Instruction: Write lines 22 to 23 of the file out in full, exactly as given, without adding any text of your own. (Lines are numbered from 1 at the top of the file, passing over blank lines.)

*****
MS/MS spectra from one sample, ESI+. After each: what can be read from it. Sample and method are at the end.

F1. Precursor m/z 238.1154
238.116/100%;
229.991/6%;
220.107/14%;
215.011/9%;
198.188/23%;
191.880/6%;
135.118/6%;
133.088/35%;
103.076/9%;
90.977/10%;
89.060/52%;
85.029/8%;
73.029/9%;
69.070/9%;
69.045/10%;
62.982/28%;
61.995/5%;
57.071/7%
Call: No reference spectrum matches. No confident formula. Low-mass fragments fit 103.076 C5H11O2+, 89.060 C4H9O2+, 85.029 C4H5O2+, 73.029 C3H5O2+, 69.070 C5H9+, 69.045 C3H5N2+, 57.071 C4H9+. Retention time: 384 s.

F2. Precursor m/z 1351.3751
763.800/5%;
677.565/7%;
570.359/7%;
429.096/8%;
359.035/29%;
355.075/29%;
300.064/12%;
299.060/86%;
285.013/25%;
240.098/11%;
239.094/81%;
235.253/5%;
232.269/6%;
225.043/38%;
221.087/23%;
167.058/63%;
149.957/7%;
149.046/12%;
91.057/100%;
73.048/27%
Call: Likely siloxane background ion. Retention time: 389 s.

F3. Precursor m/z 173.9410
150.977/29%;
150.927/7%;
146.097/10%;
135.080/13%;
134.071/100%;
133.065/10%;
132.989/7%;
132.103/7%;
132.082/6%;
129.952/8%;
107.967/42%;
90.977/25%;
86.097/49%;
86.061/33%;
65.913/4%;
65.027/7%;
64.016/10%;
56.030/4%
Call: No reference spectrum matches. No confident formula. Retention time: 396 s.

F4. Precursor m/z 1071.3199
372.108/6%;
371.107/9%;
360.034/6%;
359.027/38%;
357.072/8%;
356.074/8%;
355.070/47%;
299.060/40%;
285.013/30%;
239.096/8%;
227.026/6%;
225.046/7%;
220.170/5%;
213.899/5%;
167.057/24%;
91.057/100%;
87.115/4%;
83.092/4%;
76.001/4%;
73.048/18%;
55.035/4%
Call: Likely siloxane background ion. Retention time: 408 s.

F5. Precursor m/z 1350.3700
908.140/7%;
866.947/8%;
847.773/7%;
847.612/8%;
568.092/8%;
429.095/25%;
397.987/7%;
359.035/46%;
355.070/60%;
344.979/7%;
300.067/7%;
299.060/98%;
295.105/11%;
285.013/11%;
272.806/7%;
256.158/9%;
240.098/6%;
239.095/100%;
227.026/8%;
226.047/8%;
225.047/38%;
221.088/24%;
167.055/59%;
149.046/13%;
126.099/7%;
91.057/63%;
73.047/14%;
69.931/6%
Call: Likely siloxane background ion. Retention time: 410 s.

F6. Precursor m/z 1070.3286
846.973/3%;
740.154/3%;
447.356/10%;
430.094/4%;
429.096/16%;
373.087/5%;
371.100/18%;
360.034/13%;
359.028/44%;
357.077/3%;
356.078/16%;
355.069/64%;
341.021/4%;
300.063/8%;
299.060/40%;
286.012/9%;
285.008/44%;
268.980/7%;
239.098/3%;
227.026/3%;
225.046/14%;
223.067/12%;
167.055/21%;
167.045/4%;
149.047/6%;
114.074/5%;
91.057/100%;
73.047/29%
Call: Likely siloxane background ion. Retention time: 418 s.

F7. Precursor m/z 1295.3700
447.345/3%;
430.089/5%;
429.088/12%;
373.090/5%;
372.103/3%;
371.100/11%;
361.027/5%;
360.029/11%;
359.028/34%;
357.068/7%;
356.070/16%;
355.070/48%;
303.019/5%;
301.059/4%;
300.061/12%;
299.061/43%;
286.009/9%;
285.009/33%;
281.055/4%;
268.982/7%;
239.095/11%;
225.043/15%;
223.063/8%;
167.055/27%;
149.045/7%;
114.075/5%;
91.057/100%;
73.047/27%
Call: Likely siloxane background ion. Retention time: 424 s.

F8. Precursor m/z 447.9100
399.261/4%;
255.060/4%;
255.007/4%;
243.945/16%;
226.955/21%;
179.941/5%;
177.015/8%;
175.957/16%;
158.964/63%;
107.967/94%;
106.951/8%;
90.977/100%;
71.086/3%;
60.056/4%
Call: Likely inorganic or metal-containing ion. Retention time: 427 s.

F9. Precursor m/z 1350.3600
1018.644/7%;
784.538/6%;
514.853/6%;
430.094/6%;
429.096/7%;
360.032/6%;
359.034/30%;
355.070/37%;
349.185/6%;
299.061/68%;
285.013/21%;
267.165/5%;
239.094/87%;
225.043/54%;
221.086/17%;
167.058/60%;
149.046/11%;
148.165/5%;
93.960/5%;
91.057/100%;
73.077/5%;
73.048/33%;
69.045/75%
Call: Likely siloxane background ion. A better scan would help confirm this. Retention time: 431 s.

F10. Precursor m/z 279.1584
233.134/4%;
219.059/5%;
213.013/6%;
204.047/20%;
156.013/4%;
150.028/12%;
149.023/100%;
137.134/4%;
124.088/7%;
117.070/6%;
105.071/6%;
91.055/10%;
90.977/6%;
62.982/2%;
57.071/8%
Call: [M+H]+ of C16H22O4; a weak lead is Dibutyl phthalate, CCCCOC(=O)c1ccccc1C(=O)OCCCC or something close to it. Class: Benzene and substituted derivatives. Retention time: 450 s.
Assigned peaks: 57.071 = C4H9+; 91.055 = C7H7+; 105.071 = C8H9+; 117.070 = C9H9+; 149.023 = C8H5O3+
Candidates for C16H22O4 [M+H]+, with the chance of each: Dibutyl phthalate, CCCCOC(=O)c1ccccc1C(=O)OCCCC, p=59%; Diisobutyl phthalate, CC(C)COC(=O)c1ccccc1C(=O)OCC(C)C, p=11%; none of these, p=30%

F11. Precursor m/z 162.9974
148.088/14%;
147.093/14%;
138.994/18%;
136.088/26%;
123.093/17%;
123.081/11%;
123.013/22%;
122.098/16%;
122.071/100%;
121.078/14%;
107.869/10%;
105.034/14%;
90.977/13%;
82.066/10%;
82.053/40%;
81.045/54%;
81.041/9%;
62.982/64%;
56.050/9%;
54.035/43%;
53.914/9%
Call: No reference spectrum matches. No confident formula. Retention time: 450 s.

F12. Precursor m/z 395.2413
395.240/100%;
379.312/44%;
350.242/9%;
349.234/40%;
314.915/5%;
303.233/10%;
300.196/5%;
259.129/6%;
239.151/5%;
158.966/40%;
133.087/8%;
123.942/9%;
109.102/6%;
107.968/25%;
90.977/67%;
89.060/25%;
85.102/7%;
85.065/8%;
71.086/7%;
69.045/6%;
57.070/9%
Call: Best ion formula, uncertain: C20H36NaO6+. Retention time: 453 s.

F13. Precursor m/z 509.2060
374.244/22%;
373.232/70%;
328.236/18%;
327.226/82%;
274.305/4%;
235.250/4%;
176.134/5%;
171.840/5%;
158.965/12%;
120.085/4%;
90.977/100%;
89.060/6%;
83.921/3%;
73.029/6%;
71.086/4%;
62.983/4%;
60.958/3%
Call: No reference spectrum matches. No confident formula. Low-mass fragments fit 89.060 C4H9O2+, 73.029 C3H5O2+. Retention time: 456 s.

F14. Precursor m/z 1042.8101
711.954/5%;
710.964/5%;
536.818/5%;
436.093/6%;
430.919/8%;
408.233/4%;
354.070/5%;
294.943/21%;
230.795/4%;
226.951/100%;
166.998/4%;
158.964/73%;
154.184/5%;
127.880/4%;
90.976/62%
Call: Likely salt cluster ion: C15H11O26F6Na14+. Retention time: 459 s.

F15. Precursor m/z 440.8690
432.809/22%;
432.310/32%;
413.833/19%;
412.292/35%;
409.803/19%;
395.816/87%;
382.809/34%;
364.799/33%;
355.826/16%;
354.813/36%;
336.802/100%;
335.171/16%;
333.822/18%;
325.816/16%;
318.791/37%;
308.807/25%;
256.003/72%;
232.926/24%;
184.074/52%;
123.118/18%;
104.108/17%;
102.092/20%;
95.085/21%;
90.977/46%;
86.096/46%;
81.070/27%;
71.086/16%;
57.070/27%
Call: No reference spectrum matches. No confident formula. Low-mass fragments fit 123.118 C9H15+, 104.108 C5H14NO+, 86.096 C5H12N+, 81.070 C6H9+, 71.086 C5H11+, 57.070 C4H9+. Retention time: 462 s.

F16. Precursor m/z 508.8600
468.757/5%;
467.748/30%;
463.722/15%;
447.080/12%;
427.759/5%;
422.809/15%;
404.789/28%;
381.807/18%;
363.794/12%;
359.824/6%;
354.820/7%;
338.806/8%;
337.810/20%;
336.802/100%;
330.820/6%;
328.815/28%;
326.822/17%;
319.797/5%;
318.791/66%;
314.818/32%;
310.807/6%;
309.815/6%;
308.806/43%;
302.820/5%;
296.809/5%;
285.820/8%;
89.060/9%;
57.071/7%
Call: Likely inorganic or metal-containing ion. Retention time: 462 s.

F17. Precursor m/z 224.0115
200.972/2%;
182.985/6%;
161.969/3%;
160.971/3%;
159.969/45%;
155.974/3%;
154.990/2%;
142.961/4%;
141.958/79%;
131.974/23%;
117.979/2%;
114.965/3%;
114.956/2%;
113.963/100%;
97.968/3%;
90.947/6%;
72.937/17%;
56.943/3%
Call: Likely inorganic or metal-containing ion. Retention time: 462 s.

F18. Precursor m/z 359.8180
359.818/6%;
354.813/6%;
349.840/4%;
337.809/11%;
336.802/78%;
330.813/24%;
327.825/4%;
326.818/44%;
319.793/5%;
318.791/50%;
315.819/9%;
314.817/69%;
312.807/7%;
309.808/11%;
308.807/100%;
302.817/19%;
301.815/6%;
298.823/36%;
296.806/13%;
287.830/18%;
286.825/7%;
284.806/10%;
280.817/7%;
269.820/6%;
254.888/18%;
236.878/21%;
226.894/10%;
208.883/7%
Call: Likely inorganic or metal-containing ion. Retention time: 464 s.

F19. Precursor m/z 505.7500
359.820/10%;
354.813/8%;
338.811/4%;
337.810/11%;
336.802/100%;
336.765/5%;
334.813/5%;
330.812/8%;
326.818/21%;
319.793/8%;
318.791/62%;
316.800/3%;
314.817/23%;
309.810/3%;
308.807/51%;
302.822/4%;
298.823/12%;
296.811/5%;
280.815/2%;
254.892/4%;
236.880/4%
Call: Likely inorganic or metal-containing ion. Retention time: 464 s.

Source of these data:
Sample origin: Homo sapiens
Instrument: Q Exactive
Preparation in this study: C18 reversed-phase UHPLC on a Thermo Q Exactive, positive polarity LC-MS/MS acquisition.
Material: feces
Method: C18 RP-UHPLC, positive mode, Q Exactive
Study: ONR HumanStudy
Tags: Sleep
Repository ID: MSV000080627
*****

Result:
F2. Precursor m/z 1351.3751
763.800/5%;